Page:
Volume 52 | Number 4 | August 2017

Abstract List

Sara Allin Ph.D., David Rudoler Ph.D., Audrey Laporte Ph.D.


To examine the extent of the health risks of consuming multiple medications among the older population.

Data Sources/Study Setting

Secondary data from the period 2004–2006. The study setting was the province of Ontario, Canada, and the sample consisted of individuals aged 65 years or older who responded to a national health survey.

Study Design

We estimated a system of equations for inpatient and emergency department () services to test the marginal effect of medication use on hospital services. We controlled for endogeneity in medication use with a two‐stage residual inclusion approach appropriate for nonlinear models.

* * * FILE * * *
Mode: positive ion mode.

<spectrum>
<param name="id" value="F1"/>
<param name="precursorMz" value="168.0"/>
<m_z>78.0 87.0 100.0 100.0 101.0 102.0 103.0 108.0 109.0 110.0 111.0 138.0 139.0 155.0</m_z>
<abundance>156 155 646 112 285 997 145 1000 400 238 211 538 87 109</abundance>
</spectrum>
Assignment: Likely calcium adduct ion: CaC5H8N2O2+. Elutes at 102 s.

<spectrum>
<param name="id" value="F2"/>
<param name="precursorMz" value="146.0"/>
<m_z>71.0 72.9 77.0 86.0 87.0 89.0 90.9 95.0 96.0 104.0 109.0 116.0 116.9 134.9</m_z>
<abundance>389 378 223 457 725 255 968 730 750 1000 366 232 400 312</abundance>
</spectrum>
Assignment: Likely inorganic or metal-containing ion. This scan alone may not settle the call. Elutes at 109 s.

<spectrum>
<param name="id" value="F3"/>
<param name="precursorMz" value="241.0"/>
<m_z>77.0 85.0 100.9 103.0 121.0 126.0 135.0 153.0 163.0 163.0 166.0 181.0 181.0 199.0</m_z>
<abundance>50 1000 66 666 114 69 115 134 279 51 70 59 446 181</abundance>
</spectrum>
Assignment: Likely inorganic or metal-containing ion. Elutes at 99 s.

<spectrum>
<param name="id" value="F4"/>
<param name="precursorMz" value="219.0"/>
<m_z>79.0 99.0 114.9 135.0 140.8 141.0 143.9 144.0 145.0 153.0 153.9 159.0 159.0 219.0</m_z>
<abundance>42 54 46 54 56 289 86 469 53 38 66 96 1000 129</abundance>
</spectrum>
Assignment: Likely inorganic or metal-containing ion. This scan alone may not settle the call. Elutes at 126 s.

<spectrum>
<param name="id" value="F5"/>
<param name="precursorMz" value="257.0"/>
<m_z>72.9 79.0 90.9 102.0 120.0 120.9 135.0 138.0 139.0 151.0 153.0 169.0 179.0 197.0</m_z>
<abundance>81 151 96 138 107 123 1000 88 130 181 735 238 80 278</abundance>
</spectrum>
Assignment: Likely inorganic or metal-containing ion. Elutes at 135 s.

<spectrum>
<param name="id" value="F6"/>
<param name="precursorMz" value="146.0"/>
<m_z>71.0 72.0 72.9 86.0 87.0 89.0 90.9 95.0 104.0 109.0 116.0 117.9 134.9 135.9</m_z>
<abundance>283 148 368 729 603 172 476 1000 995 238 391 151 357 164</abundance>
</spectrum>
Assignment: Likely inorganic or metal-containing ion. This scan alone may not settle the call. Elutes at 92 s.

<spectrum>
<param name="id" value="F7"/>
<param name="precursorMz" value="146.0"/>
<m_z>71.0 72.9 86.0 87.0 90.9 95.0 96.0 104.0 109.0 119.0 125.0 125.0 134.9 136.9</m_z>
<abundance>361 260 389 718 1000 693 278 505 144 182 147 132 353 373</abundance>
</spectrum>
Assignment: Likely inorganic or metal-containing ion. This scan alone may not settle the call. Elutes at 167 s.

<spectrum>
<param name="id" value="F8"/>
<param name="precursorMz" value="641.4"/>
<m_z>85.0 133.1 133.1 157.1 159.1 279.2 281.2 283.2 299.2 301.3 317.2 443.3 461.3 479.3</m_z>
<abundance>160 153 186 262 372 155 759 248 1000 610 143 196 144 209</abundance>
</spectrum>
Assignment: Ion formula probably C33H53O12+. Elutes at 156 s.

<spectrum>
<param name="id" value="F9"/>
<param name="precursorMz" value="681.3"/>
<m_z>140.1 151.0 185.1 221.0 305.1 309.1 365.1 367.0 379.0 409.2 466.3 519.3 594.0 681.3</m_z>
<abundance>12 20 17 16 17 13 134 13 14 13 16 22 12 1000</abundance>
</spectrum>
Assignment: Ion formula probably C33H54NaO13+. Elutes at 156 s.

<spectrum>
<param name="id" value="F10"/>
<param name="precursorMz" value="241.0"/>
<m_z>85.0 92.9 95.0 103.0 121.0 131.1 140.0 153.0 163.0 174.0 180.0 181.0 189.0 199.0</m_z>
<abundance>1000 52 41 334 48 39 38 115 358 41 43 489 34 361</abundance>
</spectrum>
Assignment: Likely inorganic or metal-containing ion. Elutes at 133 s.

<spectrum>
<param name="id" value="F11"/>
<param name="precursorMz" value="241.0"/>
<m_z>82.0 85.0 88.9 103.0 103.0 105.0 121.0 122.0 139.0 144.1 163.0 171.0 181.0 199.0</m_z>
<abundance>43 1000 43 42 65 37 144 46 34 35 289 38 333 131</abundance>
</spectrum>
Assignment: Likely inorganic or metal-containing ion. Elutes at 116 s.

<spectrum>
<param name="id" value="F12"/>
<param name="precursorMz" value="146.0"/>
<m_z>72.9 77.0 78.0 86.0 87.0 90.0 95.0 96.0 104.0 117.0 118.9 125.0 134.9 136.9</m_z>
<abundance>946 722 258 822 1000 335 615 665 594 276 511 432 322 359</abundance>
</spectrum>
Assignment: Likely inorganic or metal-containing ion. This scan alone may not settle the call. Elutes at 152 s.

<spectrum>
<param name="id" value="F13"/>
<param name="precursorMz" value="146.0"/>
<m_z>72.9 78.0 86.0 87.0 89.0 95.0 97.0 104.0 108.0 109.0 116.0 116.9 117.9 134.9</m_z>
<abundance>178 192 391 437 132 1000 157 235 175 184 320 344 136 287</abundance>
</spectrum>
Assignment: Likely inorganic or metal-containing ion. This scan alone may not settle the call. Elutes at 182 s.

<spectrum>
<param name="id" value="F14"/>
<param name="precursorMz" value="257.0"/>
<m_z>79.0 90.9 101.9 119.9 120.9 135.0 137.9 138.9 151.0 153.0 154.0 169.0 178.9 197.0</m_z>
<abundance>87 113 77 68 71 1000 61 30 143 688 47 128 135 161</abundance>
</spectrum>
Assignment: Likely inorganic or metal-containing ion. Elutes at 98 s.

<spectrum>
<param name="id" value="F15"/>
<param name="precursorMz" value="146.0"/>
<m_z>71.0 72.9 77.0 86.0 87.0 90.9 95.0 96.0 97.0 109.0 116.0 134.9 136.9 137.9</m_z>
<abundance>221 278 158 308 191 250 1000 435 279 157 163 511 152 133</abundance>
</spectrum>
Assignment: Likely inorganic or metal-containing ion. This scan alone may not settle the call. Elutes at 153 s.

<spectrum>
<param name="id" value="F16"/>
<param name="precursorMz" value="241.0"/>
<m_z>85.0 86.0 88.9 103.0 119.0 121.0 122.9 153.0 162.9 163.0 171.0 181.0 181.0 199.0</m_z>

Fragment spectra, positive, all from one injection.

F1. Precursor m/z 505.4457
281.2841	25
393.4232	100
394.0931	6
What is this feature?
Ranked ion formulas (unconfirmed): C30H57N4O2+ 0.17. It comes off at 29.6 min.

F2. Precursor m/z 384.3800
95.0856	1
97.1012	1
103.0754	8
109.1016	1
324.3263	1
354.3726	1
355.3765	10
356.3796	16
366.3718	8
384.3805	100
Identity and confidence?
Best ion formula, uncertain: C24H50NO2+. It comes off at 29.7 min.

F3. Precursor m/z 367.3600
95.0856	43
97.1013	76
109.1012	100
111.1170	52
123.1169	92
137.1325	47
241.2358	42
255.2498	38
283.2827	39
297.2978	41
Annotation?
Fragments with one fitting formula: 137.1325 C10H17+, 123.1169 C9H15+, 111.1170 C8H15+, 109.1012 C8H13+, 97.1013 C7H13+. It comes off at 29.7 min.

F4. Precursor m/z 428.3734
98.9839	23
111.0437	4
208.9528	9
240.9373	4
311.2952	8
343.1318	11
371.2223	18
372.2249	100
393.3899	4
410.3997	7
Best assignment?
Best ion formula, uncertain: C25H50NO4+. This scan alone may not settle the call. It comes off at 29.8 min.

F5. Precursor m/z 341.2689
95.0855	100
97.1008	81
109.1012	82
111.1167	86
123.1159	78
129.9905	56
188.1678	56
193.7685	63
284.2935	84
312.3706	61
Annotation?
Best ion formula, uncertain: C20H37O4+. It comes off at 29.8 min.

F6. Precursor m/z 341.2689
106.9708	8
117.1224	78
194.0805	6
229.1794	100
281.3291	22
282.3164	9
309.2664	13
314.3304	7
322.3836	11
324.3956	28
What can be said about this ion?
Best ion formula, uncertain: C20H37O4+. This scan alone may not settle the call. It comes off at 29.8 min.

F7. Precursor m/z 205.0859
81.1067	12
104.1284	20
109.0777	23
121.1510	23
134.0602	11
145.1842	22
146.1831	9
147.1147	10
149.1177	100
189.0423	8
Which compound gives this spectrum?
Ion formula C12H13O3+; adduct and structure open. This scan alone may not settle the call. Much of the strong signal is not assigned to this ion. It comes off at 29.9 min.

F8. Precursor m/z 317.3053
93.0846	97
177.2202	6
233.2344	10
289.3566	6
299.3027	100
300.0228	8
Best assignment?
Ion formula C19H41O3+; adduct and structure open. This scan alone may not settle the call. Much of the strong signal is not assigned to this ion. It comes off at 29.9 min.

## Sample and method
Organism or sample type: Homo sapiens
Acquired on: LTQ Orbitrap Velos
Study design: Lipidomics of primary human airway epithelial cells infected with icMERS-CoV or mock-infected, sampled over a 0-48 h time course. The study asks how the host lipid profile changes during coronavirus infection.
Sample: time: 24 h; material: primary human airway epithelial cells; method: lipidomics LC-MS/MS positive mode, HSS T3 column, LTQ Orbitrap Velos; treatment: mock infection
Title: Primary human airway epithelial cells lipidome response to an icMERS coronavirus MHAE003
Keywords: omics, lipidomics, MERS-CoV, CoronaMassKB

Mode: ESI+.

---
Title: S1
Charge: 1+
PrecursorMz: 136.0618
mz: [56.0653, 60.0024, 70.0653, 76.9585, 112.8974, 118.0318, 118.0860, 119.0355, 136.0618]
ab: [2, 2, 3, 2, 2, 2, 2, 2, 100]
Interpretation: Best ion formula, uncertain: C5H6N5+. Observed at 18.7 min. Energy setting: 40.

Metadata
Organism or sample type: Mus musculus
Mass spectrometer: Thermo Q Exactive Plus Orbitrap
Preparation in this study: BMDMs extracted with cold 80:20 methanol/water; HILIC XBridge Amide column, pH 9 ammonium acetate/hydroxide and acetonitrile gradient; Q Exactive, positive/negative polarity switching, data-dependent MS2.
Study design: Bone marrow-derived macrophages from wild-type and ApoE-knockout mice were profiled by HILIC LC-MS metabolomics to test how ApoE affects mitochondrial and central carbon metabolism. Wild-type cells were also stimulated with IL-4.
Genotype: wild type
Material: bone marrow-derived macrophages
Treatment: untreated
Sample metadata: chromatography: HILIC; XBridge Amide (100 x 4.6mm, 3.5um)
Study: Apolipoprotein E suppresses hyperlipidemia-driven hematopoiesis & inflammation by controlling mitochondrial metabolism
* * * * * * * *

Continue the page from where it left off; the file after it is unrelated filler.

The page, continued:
Principal Findings

Increased prescription drug use has the effect of increasing the likelihood of both being admitted into hospital and visiting a hospital . Each additional medication is associated with a 2–3 percent increase in the likelihood of hospitalization and a 3–4 percent increase in the likelihood of an visit, after controlling for past utilization, health status, the endogeneity of medication use, and the unobserved factors that may affect the use of both services.


Multiple medications appear to increase the risk of hospitalization among seniors covered by a universal prescription drug plan. These results raise questions about the appropriateness of medication use and the need for increased oversight of current prescribing practices.